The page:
3.Laurie Greenland3m 12.146s
4.Troy Brosnan3m 12.305s
5.Loris Vergier3m 13.385s

Women’s Final

A crash in qualifying for Rachel Atherton put her in the unusual position of being very early down the hill for finals in Leogang. The British rider is used to being one of the very last riders to leave the start hut so when she came down early in the ranks, with seven riders still at the top, it was a mix up for the whole field.

Atherton hasn’t won a World Cup yet this season, after an injury last season set her back, and a snapped chain in Fort William thwarted her finals run. It’d been a tough weekend for the Trek Factory Racer too, with a big crash in qualifying. Atherton was hungry for a win, though, and it showed in her riding.

Attacking from the start, she was clean and fast through the track, lighting the timing splits up green. Storming over the line with a massive 13 second advantage on previous riders, Atherton took to the hot seat for what was likely to be a long wait. Her race run was a full six seconds faster than Tahnée Seagrave’s fastest qualifying run, which no doubt added pressure on the woman who’d be last to take on the course.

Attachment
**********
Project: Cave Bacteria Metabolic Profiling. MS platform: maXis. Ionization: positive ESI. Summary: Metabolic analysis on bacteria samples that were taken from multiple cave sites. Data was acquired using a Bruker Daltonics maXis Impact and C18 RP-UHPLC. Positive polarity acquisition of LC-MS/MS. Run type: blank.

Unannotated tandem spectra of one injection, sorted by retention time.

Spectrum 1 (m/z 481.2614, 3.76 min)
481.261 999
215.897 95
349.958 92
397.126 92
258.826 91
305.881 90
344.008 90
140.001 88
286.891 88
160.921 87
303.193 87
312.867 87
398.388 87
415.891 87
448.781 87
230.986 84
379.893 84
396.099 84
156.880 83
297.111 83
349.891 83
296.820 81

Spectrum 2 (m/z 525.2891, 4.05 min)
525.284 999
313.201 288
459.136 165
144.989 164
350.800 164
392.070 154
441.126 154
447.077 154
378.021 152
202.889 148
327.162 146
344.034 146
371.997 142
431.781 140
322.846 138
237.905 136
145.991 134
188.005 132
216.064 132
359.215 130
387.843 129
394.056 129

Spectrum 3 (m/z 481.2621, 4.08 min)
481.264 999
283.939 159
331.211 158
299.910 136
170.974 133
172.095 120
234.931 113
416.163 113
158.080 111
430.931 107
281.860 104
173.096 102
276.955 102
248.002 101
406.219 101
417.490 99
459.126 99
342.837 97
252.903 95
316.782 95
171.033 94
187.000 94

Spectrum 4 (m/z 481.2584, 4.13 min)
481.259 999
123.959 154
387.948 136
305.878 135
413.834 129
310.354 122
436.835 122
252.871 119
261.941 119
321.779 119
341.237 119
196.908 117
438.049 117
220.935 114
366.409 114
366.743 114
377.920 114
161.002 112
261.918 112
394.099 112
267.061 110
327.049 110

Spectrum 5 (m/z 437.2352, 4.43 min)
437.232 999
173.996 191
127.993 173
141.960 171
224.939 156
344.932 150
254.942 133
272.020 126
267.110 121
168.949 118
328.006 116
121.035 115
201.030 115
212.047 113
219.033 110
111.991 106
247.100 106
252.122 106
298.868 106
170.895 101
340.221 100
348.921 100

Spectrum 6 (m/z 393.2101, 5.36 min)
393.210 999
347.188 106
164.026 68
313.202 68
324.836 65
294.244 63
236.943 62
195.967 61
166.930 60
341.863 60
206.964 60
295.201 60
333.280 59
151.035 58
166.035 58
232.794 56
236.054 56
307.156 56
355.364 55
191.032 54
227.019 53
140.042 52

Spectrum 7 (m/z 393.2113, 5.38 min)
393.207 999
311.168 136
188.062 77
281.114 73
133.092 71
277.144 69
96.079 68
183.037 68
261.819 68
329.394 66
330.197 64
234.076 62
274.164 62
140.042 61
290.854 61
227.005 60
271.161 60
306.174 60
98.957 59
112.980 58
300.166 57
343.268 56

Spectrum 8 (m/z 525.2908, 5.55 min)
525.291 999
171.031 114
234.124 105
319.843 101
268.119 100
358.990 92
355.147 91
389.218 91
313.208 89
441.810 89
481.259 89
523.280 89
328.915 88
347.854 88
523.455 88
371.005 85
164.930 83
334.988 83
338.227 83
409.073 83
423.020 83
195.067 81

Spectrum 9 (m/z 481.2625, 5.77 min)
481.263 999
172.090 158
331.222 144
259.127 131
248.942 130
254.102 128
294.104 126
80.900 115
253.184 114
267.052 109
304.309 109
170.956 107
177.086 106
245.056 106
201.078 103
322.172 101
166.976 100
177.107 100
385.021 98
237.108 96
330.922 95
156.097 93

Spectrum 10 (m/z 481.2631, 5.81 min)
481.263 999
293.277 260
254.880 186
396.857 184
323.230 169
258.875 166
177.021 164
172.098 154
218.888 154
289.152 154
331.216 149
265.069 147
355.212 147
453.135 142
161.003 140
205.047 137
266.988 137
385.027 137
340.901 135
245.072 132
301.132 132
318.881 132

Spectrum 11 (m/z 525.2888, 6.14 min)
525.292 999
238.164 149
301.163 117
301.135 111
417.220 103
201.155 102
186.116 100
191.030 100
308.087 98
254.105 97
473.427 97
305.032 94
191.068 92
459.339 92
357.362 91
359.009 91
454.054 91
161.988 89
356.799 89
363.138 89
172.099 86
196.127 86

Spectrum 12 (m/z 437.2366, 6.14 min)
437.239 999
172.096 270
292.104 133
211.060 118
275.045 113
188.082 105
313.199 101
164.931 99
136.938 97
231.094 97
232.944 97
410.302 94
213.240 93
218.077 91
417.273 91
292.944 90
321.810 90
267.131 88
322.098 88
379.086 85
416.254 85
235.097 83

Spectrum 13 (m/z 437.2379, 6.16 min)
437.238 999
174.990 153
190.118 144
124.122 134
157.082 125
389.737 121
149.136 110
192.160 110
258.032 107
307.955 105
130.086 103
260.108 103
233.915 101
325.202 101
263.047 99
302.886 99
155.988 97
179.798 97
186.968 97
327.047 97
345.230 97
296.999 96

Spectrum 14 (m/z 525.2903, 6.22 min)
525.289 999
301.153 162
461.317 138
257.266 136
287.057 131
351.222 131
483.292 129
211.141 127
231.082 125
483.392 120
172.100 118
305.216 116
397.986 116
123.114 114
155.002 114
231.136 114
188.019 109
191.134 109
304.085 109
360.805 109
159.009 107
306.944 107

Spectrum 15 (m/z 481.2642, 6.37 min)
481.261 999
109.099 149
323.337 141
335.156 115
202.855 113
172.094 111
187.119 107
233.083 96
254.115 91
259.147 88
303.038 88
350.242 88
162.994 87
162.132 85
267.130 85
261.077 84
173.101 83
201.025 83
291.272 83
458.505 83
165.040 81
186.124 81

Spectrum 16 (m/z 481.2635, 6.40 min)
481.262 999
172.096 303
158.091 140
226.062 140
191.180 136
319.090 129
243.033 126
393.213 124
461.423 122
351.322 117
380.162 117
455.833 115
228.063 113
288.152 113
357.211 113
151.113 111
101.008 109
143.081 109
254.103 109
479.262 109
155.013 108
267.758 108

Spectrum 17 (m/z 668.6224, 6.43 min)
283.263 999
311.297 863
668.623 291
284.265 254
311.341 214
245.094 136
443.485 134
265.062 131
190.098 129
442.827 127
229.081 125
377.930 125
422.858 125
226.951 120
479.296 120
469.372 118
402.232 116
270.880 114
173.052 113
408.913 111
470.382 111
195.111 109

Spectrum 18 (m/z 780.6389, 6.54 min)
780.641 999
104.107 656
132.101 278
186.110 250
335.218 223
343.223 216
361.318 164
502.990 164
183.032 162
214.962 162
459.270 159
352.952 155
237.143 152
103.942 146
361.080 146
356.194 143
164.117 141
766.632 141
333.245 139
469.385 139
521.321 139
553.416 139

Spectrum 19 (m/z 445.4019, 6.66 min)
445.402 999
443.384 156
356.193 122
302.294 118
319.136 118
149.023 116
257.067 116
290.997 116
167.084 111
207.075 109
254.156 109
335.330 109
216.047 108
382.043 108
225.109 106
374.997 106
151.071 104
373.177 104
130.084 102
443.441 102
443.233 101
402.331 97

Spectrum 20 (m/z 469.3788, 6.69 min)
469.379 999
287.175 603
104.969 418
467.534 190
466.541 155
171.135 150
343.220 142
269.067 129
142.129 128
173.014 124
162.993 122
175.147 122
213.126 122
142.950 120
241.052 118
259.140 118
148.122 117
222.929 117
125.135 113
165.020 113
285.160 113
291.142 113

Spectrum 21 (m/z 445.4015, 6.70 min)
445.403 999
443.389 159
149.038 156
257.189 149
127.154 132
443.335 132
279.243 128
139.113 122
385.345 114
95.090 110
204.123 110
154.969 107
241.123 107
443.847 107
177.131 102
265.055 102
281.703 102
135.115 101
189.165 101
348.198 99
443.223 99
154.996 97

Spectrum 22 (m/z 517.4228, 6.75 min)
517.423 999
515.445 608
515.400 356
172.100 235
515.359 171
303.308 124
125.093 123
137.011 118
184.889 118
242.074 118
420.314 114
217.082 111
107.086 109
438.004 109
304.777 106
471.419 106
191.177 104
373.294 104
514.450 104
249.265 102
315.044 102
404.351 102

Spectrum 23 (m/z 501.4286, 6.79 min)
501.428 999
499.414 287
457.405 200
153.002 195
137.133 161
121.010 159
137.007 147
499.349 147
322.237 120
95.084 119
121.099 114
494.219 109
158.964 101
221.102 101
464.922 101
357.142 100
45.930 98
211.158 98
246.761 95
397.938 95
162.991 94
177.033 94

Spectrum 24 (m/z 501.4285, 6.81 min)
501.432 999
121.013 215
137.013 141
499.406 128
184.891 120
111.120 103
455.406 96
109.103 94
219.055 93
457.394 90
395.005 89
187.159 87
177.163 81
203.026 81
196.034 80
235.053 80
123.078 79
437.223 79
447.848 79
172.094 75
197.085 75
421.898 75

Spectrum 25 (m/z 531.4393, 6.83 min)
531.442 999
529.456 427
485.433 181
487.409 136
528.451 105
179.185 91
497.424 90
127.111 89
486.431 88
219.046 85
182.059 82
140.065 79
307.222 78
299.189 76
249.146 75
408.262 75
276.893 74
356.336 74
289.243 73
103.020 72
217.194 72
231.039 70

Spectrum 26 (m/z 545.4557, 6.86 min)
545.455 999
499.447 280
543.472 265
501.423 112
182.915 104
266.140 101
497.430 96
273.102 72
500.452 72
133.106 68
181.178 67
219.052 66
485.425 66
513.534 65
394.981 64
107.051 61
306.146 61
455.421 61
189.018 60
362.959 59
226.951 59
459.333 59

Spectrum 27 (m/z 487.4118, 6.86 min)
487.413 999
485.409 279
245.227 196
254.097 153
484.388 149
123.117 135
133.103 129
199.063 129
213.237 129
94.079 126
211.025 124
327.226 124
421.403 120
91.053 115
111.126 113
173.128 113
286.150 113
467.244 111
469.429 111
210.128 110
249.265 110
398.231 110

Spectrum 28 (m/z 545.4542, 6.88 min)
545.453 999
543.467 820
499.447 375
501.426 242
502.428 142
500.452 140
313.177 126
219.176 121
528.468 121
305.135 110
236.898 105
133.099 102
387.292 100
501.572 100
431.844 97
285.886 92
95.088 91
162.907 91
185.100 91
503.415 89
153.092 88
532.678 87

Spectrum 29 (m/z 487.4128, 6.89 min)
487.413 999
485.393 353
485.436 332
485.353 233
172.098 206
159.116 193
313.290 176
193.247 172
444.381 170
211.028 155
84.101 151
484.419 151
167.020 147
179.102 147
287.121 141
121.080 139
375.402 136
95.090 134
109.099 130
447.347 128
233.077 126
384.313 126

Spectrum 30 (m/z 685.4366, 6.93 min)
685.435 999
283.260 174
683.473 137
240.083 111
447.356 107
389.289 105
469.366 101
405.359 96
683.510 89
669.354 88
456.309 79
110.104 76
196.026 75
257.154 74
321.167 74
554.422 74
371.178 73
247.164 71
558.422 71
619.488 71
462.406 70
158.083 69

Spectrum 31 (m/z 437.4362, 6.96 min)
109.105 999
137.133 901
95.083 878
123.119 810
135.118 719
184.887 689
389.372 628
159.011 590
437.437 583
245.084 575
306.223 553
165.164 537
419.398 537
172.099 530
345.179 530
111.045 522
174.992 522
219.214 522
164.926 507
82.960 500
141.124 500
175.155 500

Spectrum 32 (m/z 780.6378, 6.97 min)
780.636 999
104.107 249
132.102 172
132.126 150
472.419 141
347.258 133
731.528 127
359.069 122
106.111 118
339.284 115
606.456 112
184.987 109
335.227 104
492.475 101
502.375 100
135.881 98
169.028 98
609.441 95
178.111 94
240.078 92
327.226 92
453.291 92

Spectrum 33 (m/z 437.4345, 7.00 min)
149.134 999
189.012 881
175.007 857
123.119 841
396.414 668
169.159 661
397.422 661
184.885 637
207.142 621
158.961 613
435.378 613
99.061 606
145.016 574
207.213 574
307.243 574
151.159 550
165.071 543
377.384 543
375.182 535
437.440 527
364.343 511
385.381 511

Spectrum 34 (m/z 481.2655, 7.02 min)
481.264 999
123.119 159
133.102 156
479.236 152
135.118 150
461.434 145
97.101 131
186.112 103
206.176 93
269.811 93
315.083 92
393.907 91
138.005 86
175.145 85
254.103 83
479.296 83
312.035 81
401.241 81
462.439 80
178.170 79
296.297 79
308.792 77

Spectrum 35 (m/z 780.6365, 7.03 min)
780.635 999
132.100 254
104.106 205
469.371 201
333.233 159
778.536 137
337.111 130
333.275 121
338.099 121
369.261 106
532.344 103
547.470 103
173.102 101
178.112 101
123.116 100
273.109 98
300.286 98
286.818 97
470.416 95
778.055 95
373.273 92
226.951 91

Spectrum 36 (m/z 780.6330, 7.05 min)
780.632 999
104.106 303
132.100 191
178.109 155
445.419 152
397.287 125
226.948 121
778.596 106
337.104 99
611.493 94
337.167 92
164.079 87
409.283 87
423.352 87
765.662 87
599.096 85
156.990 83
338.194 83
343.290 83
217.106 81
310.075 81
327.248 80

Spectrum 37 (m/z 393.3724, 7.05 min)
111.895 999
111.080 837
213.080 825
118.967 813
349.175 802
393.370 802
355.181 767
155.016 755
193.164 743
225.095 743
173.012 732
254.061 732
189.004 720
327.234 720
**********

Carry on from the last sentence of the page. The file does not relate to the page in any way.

Relive Rachel Atherton’s race run in full below:

As expected, Atherton held onto the hotseat unchallenged until Myriam Nicole, also starting further back in the field due to a qualifying crash, started her run. Looking exceedingly confident on the bike, Nicole was a mere 0.5 seconds off Atherton’s time at split three.